Aspen, Colo., has been good to native New Zealander Stephen Anderson, a.k.a. ‘Stevie the Kiwi.’ Located in the heart of the Rocky Mountains, the small city with a population of about 8,000 offers an abundance of powdery snow perfect for every ski season, drawing the extremely rich and sometimes famous that patronize his business, Aspen Custom Woodworking.
Anderson’s clients, many of whom are repeat customers, are mostly millionaires and billionaires living deluxe lifestyles with multiple vacation homes, fancy cars, private jets and the like. They want lavish décor and will happily replace their existing, already gorgeous, interior woodwork with their latest tastes at the drop of a dime, according to Anderson.
The work just keeps pouring in, says Anderson.
“I’m just a ‘yes’ man. That’s how everyone knows me. We’ll do anything for anyone. We’re here to help and we try to enjoy ourselves. The jobs are amazing,” he says. “Nothing is the same thing twice. They’re always one-off custom pieces, whether it’s handmade furniture, entertainment centers, theaters, vanities or walk-in closets.”
Work and play
Anderson grew up in his South Pacific homeland with a yearning for adventure. Fortunately, he was guided by sound parenting which led to him to be a productive member of the workforce while fulfilling his other dreams.
“I left school at 15 years old and started an apprenticeship in woodworking. It was four years, 8,000 hours, which is pretty standard for that type of training. My mother said I couldn’t leave school unless I found a job that would last me the rest of my life, so I found that apprenticeship and started it straight away.”
Knowing that woodworking would be his most logical ticket to adulthood, and out of town, he worked under the guidance of several master craftsmen and completed his training in 1990.
“I finished my apprenticeship and decided to move to Aspen to be a ski bum. I thought it was a good time to do some traveling,” says Anderson. “I think a lot of New Zealanders get out after they finish their apprenticeship or finish college. They travel the world and go explore.”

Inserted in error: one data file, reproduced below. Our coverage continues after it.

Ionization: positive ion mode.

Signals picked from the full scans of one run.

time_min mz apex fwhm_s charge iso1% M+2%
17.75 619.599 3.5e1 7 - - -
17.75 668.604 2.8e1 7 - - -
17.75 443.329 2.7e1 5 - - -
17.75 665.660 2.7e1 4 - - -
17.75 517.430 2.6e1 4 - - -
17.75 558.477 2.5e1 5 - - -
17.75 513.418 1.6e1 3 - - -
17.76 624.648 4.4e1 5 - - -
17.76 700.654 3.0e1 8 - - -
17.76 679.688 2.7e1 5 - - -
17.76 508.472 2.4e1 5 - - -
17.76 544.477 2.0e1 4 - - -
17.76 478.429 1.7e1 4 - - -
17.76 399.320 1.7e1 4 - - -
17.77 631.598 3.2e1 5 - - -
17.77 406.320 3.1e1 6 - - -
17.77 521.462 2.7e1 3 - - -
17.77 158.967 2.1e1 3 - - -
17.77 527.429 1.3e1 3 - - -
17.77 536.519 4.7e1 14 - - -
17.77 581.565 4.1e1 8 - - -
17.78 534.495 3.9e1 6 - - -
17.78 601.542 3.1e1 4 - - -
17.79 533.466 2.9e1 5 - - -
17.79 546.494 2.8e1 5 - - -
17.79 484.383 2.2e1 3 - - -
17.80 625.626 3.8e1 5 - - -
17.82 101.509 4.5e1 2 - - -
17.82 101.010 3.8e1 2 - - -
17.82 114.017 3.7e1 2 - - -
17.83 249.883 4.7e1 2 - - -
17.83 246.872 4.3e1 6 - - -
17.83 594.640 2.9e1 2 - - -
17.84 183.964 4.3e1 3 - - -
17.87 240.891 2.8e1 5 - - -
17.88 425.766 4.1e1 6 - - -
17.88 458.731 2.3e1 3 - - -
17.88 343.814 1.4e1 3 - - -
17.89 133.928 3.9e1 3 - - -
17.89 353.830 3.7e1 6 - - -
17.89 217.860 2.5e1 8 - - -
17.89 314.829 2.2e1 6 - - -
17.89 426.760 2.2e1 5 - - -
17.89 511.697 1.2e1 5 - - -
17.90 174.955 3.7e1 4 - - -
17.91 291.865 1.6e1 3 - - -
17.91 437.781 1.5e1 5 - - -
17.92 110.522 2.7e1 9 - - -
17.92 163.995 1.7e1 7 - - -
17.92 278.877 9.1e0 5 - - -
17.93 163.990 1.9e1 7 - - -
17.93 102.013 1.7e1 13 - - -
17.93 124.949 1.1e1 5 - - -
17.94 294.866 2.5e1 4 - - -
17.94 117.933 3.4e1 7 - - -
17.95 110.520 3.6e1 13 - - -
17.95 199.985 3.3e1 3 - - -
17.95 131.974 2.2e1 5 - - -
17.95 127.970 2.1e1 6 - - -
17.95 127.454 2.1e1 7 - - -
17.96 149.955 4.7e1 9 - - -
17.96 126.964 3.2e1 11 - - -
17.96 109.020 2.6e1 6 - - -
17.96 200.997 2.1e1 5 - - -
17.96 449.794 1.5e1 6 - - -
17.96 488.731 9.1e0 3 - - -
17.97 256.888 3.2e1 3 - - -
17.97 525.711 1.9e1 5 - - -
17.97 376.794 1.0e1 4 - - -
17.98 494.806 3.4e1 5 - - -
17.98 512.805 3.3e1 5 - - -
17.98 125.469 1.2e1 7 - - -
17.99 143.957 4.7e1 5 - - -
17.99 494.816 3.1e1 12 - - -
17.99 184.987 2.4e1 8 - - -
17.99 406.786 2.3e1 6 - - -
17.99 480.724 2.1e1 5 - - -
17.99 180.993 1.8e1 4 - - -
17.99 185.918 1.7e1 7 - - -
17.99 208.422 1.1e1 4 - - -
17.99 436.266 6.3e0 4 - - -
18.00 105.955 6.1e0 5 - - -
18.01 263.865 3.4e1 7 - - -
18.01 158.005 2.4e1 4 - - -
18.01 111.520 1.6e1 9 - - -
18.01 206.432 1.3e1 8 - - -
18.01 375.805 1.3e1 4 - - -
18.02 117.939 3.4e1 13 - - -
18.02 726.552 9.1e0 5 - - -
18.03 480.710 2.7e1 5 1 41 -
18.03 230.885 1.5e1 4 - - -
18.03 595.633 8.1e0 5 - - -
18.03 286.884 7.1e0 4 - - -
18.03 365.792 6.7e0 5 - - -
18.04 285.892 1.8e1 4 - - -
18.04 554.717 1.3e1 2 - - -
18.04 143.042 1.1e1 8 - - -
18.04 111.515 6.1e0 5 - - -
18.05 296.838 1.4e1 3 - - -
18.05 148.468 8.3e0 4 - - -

He got a job as a lift operator for six months, and then went to England for a year and a half to work at a London cabinetry and joinery shop. By now it was apparent woodworking was a dependable fallback and that piqued his interest to build his contacts in the field. But he still had a zest for the ski life and returned to Aspen, working as a snowboard instructor and at a local cabinet shop for the next several years.
“I couldn’t get enough of Aspen. It’s just a great place. I think it’s just because it reminds me of growing up in New Zealand. Everyone’s very outgoing here and it’s got that small-town feeling.”
Eight years later
After several years in Europe, and another stint at the London shop, Anderson and his wife Colleen moved back to Aspen in the spring of 1998. He needed a more permanent employment situation.
“The ski season is only six months out of the year. I had to get professional if I was ever going to grow up and buy a place here,” he says.
His first shop was three miles out of town. In 2007, he bought a 2,400-sq.-ft. shop in the downtown area.
“This space is zoned for light commercial and I qualified,” says Anderson. “It’s an amazing location. My clients love it. They fly in on their private jets and don’t have to leave Aspen. They can stop here before skiing, hiking or rafting to have a look at their project.”
Anderson says his clients are often bankers, investors and owners of big companies. Some have old money or have made their fortunes.
“We have all sorts. Some own sporting teams, some are celebrities. There’s a super nice NASCAR driver in town. Mostly all of them are friendly and down to earth.”